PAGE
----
Everybody has to start somewhere, and that goes just as well for directors and actors. A lot of well known people in the industry today, started at the bottom of the ladder and climbed their way up. Some a bit faster than others, but a lot of them started out at the same position: working on a genre movie. It’s always fun to see these titles pop up in filmographies. James Cameron made Piranha 2, before he did a little movie called The Terminator. Hellraiser: Hellworld featured Henry Cavill in one of his first roles. The director of Doctor Strange started out with Hellraiser: Inferno.
You probably see where I’m going with this. It should come to you as no surprise that the director of Candyman: Farewell to the Flesh also went on to do some big things in Hollywood. Director Bill Condon would go on to do movies like Dream girls, Disney’s Beauty And The Beast and the finale of the Twilight Saga: Breaking Dawn.
Not really great movies in my opinion, but still, high profile nonetheless.
But back to the humble beginning that is Candyman: Farewell to the Flesh. The sequel to the critically acclaimed horror movie Candyman. This time we follow a teacher named Annie Tarrant (Kelly Rowan) living in New Orleans. And as movie rules dictate: if a movie takes place in New Orleans it is set during Mardi Gras.
Annie comes from a troubled family. Her father was killed a couple of years ago in a Candyman-style murder. Her brother Ethan was in the house at the time of the murder and is dealing with severe PTSS. In the opening scene of the movie he attacks Professor Philip Purcell, together with the Candyman the only returning character from the previous movie. When Purcell has a run-in with the Candyman shortly after, the fingers quickly point to Ethan of course, making him the prime suspect. Meanwhile the legend of the Candyman is very much active under the kids at school, prompting Annie to say his name five times in front of a mirror to proof he isn’t real.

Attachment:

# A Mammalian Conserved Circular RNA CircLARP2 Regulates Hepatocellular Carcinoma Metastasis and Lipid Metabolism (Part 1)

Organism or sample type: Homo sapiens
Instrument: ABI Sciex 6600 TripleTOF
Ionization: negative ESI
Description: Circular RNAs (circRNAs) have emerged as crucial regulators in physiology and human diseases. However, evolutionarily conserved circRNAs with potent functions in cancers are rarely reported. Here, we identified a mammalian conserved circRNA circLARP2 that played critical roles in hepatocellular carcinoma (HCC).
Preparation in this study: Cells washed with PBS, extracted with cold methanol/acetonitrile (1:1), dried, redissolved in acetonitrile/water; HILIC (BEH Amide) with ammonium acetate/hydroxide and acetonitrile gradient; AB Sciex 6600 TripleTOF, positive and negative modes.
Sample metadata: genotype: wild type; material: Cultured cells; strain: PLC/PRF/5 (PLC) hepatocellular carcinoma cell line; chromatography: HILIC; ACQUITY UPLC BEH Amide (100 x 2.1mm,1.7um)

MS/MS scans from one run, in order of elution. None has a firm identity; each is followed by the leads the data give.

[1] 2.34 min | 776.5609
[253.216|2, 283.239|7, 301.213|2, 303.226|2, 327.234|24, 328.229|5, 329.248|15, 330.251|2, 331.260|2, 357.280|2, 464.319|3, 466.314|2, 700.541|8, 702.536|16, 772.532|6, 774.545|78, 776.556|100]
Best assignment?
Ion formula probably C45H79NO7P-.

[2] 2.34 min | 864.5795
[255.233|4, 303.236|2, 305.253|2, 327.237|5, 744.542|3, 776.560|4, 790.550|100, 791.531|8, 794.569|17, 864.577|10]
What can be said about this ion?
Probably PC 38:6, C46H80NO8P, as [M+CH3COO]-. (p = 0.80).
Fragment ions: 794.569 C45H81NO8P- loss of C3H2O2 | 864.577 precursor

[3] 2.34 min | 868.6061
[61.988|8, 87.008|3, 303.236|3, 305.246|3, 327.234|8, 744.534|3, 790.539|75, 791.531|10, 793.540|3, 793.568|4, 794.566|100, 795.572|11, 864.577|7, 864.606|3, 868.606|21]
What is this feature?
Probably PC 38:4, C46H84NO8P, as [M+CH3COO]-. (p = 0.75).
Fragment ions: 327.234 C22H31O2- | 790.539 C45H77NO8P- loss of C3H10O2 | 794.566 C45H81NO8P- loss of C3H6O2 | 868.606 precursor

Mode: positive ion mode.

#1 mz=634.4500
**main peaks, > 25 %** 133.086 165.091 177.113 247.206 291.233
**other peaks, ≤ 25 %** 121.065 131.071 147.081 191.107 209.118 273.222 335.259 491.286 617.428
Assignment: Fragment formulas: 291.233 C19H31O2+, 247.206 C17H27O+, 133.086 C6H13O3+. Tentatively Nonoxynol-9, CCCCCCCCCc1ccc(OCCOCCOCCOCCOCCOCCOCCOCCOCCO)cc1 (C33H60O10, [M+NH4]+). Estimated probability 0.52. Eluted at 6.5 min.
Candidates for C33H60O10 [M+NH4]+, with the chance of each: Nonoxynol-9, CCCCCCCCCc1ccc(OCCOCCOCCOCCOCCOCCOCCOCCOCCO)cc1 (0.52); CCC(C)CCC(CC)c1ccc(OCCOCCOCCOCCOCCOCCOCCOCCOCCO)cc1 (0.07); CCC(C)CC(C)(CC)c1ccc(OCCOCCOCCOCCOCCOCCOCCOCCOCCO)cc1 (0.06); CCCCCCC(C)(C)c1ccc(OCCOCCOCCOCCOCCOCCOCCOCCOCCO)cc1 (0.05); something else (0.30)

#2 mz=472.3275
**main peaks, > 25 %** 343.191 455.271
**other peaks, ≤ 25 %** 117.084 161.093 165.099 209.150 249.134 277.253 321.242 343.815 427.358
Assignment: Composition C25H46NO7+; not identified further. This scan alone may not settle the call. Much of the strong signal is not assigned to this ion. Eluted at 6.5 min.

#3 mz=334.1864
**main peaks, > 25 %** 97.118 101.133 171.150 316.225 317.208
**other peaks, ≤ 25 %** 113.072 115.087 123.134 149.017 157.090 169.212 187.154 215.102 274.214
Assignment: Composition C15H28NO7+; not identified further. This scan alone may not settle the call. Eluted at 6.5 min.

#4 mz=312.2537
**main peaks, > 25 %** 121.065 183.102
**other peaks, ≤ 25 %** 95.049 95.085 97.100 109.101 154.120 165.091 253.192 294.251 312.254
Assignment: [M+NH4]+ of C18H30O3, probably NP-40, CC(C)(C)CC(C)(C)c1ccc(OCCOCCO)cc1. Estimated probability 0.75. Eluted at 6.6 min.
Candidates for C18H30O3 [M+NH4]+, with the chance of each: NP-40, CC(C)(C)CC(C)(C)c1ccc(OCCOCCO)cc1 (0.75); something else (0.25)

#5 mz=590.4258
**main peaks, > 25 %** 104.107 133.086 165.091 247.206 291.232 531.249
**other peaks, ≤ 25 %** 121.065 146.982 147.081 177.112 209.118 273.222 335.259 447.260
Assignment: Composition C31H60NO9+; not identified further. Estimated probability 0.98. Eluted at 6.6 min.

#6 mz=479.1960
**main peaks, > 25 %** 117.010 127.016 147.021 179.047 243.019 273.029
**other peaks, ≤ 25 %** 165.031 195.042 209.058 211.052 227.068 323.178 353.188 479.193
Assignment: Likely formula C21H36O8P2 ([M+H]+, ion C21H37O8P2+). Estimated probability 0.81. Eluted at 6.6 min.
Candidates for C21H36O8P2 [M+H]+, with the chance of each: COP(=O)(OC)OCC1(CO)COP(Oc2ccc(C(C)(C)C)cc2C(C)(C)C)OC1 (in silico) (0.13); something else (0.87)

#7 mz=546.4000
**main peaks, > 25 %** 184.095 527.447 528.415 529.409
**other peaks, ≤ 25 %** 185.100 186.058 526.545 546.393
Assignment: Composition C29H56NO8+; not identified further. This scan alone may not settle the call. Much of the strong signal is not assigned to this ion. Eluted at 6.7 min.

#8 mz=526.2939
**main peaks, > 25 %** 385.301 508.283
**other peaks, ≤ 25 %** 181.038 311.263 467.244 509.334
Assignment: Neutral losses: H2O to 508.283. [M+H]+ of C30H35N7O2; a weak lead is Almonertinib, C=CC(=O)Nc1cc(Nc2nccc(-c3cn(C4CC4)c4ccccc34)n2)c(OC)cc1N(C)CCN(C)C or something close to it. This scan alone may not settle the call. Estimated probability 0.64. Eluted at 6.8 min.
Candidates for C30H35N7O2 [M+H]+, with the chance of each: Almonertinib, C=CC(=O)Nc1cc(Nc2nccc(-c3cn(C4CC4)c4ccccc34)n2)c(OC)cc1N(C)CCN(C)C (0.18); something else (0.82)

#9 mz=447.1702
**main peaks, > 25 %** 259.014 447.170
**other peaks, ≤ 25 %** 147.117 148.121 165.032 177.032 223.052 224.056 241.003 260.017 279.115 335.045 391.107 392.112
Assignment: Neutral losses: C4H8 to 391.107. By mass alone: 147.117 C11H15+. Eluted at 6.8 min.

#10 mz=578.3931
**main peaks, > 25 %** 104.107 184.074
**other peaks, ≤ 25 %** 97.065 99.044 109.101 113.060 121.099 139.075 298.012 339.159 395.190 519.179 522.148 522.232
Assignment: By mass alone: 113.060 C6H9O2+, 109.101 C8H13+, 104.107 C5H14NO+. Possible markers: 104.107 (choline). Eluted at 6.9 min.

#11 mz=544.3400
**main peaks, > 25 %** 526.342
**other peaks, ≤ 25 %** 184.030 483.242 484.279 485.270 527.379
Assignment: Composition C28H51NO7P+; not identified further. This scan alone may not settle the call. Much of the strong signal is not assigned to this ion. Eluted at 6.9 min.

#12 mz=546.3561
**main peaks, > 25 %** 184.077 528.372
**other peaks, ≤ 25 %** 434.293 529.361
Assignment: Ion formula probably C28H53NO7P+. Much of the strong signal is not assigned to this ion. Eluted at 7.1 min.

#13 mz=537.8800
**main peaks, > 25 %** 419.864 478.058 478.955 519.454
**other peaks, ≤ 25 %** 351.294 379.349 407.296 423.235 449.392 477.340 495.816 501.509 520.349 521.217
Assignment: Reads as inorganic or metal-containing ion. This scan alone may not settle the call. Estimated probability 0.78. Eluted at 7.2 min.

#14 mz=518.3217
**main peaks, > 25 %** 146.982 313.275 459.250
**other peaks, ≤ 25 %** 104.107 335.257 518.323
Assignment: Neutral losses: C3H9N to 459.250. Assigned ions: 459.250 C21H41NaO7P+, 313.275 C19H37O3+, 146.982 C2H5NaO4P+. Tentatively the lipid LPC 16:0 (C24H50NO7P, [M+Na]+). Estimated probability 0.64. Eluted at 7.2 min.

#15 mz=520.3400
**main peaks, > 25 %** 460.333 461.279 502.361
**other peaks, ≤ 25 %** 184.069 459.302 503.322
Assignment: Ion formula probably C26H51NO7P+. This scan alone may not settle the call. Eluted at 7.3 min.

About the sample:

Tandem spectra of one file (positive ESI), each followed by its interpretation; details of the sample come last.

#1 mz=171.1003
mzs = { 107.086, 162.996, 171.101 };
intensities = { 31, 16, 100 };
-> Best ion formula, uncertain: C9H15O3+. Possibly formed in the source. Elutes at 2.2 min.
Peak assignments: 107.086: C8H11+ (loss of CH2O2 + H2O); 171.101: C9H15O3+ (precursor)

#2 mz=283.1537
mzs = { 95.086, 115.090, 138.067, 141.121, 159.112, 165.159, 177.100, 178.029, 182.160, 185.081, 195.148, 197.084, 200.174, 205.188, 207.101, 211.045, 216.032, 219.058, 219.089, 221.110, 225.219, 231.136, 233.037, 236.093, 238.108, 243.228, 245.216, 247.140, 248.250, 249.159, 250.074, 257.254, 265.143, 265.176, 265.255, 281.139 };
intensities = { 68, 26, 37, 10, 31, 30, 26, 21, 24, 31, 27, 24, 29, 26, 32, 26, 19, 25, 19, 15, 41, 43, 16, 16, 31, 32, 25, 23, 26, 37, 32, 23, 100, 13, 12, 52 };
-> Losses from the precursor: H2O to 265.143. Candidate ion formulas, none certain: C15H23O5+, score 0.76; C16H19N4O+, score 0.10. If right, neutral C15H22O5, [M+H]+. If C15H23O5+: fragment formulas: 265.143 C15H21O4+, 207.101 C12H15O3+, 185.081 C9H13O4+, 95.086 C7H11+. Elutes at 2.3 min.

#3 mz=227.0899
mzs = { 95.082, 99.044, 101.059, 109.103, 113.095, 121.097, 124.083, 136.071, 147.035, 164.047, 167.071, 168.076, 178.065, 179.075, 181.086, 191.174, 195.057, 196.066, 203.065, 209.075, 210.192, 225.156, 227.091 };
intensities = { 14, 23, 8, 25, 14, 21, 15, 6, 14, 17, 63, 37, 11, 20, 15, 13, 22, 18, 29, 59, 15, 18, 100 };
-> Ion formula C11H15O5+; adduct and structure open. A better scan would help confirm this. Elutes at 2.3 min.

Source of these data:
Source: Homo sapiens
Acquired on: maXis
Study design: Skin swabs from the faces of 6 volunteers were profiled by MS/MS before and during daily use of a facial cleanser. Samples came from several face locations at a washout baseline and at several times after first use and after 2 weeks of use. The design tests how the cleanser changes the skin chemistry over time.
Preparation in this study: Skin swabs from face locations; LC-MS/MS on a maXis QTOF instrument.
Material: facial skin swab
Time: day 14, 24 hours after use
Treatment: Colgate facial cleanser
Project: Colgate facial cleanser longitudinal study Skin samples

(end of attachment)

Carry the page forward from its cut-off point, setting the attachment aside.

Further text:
She should have watched the first movie.
This should all sound pretty familiar. That’s because the movie is actually quite a broad copy of the first movie. The characters and locations might be different, but the movie follows all of the same beats of the original. Another blonde woman who summons the Candyman. More of her going into a sort of trance every time he speaks to her. More people being set-up for crimes the Candyman committed.
But anyone familiar with horror sequels is also known with the first rule of sequels: it needs to build on the mythology. Original movies have the luxury of introducing a character without having to delve into every little detail about his background. Broad strokes will often do just fine. With every sequel, writers tend to elaborate on the back story of the returning villain.
I knew a little about Fred Krueger after the first Elm Street movie, but by the time we got to part six it was as if Freddy and I went to school together. The same goes for Pinhead and Michael Myers. Candyman: Farewell to the Flesh now actually shows us the act of killing him, instead of just mentioning it in dialogue. They even give him a name: Daniel Robitaille. To top it all off: it turns out Annie and her family are actually descendants of the Candyman.
But these new additions can’t hide the fact that we’re basically watching the same movie again. To a point where some shots are basically lifted from the previous movie. In my review of Candyman I included a shot of Helen in front a of a Candyman mural. This is a shot from this movie:
This and the fact that the movie is without a few familiar faces or character actors like Virginia Madsen and Xander Berkely make it feel like a DTV sequel. Which it wasn’t actually. The next one would be and star a Baywatch babe. Aside from Tony Todd returning and now receiving top billing, the only really familiar face was Bill Nunn. He plays a gray haired reverend, which is strange considering he played angry teenager Radio Raheem just six years earlier in Do The Right Thing.
Candyman: Farewell to the Flesh is one of those workman-like sequels in which they basically recycle the first movie, but throw in just enough elements to give the viewer the illusion of seeing something new. That might work when you watch these movies with some time between them. This movie was released three years after the original. But when you watch them in a row and the first one is still fresh in your memory the parallels can’t be ignored.